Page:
Pyne’s limitations are a reality, not something that can be corrected on the fly in the season, and they are why Buchner was always the clear choice for Notre Dame as the starting quarterback. They will set a ceiling on the Irish season, especially with those two Orange defenses looming and a shootout at USC set to end the year.

Angeli will not be the answer, either. If Pyne is injured, as was nearly the case in Saturday’s second quarter, Angeli will take over and the offense will again adjust.

“We’re not going to ask him to do everything we ask Drew Pyne to do,” Freeman said of the true freshman with one career snap. “But we have to give him enough that he has a chance to be successful, but also make sure it’s small enough that we’re not asking him to be confused and do things that he’s not capable of doing.”

This is where Freeman’s comment about playing quarterback should be emphasized.

“I know some guys may make it look effortless, but it’s really difficult.”

Clemson just had to bench one of the most-celebrated quarterback recruits of the last decade, in his second season as a starter, to pull off a comeback win against Syracuse. Oklahoma’s season took a turn from bad to worse when its starting quarterback missed action. Penn State just wiped the floor with Minnesota when sixth-year Gophers quarterback Tanner Morgan was sidelined.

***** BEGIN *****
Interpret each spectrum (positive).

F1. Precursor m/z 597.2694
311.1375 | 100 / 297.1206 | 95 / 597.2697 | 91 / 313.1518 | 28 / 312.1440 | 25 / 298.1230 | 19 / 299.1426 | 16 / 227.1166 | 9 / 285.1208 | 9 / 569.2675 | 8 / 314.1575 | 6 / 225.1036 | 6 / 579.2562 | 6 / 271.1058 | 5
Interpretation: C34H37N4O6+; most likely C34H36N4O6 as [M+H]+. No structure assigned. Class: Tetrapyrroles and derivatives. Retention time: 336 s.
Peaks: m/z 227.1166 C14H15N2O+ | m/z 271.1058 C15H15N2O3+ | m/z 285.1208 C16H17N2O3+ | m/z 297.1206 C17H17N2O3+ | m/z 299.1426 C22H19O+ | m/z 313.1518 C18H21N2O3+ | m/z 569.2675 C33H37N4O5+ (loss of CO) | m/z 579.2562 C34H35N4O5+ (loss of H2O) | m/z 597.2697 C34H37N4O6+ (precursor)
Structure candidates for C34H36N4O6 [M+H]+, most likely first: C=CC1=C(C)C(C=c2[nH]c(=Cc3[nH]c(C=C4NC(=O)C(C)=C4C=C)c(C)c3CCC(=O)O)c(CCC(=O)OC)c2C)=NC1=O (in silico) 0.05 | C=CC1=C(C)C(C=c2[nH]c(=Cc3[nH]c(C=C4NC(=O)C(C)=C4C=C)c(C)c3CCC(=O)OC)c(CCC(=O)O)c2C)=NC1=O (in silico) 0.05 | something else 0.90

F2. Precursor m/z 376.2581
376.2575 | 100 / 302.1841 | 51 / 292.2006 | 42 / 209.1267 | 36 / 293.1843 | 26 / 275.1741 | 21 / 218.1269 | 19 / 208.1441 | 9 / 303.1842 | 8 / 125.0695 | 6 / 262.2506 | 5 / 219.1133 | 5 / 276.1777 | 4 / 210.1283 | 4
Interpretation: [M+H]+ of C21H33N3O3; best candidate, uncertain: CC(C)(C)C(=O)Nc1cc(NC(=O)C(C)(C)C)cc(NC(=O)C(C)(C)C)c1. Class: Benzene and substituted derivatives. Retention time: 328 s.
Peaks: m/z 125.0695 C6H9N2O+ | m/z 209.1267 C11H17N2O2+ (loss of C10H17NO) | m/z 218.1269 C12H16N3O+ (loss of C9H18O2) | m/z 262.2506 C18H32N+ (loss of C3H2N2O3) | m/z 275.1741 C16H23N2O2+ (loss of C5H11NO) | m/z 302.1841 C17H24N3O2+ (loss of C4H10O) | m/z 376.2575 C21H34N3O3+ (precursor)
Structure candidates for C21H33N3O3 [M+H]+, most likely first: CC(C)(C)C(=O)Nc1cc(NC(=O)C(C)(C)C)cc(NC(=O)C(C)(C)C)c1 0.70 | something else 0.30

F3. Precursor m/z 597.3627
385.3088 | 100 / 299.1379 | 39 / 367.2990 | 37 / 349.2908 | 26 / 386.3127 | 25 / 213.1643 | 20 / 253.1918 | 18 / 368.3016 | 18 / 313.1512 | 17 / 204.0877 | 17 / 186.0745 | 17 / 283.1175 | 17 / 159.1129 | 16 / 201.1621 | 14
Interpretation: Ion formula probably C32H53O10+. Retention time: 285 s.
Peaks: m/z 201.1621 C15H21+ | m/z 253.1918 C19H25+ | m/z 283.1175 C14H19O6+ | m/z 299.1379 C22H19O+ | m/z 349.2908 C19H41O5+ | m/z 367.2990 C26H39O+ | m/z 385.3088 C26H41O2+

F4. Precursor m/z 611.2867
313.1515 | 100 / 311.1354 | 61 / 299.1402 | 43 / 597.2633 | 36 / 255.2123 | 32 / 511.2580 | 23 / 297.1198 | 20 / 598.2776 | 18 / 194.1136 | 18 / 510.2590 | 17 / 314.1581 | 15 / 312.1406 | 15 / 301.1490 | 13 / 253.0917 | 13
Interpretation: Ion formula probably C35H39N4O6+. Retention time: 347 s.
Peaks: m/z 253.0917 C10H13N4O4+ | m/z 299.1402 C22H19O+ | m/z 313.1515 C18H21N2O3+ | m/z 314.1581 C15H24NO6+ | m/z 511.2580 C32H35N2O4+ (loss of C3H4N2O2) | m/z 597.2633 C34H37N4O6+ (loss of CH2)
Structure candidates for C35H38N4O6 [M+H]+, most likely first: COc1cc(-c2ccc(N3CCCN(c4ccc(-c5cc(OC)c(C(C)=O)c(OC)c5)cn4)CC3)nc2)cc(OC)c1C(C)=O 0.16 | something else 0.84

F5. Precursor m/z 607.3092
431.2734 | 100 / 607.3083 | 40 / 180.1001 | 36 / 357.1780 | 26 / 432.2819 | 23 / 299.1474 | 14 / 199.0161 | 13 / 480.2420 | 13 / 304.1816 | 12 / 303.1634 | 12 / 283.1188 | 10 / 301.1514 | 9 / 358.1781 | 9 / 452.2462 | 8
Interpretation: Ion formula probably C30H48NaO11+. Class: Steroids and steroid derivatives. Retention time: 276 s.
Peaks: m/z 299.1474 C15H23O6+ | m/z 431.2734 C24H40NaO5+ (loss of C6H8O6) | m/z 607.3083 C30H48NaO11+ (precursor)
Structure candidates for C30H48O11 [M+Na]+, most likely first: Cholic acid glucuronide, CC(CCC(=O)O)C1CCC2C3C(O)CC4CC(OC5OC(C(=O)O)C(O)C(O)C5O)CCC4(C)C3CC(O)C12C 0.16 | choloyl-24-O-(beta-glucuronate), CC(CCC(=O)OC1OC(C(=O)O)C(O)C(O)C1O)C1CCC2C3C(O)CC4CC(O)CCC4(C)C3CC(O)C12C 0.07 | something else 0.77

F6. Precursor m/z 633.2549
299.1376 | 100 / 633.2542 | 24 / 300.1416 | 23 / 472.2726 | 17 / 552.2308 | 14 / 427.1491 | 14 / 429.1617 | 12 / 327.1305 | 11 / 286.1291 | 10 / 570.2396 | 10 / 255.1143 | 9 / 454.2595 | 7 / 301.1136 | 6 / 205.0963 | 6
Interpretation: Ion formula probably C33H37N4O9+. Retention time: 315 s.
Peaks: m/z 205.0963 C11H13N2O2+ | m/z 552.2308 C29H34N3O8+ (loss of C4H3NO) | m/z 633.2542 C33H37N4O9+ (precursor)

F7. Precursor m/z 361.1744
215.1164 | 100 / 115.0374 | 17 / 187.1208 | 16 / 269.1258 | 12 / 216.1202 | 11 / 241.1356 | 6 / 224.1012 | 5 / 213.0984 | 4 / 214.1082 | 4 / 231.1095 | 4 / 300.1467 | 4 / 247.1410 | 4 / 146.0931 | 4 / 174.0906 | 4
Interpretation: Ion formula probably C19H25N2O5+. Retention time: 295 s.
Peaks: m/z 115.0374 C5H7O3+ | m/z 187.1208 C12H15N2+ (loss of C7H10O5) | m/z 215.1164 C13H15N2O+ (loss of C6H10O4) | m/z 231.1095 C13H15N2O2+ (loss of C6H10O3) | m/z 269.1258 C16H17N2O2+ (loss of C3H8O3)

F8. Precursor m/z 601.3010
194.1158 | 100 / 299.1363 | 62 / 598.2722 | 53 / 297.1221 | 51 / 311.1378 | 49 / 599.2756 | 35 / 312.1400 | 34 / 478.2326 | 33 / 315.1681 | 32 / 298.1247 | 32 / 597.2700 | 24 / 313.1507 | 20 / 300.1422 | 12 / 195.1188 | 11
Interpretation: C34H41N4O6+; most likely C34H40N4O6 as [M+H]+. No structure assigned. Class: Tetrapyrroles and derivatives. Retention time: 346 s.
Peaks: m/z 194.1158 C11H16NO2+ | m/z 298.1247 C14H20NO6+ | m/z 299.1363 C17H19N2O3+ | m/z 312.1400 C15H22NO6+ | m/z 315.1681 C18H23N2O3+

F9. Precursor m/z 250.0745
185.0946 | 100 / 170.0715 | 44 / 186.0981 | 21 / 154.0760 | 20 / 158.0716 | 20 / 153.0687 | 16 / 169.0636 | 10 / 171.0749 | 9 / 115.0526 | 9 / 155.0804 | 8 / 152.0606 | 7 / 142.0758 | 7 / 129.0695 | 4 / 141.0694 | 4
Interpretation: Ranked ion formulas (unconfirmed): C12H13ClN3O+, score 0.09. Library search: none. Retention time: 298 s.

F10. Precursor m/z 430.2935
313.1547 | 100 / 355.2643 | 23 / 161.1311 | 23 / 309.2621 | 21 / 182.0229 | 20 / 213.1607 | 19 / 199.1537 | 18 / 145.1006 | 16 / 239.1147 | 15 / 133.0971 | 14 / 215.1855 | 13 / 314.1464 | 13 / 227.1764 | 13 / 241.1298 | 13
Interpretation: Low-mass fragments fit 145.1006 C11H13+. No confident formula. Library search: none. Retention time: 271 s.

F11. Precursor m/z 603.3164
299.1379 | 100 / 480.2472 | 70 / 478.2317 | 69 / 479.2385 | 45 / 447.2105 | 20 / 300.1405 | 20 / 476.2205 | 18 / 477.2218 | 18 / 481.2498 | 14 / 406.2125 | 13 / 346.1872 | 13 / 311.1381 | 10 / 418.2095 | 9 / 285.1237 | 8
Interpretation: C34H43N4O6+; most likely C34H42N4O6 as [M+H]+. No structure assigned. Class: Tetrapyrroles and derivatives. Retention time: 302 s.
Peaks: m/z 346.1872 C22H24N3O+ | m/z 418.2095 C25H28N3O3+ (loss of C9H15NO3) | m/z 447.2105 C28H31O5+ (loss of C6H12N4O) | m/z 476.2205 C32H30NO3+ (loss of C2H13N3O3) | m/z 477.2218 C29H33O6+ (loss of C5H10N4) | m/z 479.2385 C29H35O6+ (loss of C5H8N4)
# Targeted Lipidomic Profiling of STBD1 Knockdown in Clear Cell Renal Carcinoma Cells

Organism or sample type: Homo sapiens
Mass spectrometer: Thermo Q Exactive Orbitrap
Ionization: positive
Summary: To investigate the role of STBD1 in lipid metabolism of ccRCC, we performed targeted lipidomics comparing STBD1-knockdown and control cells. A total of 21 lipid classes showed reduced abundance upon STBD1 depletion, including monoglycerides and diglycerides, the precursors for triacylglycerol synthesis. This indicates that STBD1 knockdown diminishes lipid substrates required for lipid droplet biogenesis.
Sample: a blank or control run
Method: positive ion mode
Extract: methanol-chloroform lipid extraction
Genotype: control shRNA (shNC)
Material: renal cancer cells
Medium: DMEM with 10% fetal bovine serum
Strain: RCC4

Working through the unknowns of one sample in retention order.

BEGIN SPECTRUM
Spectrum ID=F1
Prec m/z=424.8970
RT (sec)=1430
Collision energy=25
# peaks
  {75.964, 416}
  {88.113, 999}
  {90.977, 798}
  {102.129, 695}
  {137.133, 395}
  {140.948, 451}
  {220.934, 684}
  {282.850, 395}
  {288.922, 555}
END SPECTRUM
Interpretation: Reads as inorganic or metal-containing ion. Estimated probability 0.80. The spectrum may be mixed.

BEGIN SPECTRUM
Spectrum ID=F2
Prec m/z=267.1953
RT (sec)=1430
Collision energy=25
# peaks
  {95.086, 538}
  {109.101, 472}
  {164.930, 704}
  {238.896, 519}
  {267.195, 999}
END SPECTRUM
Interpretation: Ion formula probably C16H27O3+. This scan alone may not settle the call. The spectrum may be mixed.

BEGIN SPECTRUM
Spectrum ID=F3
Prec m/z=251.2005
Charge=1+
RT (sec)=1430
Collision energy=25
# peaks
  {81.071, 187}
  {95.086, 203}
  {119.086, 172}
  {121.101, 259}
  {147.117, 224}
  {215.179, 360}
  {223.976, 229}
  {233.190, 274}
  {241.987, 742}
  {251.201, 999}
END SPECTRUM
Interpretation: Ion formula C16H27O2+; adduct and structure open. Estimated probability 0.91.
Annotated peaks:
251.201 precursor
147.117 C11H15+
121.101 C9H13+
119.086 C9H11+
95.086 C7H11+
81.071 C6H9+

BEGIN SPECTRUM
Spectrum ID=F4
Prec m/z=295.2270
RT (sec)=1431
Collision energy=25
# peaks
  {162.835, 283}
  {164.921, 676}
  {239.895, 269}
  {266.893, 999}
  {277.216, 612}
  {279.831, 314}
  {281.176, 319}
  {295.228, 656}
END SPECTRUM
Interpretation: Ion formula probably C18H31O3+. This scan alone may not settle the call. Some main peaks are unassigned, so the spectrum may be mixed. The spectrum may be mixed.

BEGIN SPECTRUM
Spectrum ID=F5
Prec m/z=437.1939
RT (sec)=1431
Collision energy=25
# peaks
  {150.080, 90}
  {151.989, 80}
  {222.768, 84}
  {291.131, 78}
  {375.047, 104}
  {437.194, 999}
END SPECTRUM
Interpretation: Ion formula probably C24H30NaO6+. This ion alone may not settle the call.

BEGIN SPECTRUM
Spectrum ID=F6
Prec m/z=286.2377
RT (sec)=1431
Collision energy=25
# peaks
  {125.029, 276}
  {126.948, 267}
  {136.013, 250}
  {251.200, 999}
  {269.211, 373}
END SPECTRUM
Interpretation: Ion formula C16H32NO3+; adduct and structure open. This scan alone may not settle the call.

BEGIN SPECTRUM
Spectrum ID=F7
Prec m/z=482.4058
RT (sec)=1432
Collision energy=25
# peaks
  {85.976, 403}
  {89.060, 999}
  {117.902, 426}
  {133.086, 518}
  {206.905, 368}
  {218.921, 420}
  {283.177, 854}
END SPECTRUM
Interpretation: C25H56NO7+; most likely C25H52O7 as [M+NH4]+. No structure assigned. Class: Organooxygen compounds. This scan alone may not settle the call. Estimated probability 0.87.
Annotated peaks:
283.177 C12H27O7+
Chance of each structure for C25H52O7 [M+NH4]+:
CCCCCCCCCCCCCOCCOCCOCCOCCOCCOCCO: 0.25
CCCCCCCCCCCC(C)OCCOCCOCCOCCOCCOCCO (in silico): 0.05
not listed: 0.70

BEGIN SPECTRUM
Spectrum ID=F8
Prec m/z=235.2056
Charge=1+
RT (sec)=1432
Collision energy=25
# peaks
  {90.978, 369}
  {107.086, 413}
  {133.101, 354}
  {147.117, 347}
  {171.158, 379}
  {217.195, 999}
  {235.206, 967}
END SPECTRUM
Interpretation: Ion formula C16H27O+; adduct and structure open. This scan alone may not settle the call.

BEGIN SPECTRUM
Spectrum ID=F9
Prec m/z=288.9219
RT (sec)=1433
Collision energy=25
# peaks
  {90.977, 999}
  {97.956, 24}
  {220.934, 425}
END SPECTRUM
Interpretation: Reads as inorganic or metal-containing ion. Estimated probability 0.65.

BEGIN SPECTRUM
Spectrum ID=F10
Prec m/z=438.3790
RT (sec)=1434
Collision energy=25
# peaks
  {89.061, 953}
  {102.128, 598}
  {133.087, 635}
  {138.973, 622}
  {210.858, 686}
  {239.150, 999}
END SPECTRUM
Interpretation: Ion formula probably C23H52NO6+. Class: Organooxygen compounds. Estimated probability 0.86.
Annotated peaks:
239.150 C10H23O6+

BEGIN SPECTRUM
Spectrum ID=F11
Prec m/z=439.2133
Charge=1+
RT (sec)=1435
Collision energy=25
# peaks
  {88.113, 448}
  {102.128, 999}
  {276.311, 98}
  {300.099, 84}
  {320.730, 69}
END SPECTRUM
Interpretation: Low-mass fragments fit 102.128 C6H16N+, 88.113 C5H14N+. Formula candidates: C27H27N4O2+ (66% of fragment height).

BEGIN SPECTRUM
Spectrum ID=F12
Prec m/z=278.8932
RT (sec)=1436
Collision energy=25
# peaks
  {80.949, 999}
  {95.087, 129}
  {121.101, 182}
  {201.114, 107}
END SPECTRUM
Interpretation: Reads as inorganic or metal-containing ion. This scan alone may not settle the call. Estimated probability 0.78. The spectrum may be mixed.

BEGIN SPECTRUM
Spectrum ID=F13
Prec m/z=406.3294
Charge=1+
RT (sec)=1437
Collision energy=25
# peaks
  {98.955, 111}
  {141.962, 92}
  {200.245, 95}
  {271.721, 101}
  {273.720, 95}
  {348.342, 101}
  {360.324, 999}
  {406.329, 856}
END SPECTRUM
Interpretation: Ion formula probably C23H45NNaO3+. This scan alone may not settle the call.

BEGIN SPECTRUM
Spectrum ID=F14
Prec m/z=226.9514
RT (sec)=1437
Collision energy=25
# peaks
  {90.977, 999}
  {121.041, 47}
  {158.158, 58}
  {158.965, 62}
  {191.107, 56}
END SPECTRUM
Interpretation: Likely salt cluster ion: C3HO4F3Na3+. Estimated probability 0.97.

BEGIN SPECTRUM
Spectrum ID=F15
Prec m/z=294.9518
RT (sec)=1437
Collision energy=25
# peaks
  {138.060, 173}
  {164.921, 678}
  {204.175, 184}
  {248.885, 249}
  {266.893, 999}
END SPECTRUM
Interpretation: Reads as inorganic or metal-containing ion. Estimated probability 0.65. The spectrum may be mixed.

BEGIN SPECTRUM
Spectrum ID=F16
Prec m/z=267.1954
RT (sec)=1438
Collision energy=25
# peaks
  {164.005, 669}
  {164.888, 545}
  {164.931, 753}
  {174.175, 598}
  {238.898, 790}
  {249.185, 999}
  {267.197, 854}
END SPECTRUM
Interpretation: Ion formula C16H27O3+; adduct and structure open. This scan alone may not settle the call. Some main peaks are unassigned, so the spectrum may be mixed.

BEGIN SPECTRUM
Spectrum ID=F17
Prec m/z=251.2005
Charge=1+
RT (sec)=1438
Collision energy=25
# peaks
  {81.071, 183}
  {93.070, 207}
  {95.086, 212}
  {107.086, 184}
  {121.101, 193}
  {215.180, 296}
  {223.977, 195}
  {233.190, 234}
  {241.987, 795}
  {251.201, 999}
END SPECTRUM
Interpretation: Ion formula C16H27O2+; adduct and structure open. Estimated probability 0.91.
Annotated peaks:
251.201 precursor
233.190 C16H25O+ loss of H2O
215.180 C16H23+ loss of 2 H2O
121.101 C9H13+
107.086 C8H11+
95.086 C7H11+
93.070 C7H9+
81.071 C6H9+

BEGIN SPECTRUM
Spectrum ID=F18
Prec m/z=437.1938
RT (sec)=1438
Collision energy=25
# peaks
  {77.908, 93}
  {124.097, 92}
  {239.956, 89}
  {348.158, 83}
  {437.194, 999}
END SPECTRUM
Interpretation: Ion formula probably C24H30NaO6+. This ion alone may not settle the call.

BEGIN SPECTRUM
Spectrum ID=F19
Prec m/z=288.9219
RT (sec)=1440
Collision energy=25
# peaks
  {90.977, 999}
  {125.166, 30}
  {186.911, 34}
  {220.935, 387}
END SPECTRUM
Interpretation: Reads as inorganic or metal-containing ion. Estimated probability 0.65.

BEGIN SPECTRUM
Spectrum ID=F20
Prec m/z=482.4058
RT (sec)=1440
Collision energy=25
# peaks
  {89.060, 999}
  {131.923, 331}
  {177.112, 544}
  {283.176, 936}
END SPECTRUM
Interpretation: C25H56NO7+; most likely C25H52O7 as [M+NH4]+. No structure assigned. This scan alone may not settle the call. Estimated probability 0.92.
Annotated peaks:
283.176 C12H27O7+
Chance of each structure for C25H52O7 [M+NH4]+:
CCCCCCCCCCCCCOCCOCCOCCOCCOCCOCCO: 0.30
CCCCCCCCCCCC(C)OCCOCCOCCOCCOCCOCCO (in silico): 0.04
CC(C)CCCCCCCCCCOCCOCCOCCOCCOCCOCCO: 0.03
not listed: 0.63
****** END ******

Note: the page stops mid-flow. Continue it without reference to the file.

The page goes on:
North Carolina State went from ACC contender to ACC doormat when Devin Leary’s season ended. Then-No. 13 Kentucky could not manage even 300 yards in a home game against South Carolina because star quarterback Will Levis was sidelined. Alabama fans live in fear of Heisman-winner Bryce Young missing another game.

And those examples are just off the top of the head, absolutely no digging necessary. There likely could be another three paragraphs with three examples each.

Backup quarterbacks are, at least 90 percent of the time, the backup for a reason.

That has once again become clear in South Bend, no matter the position’s popularity.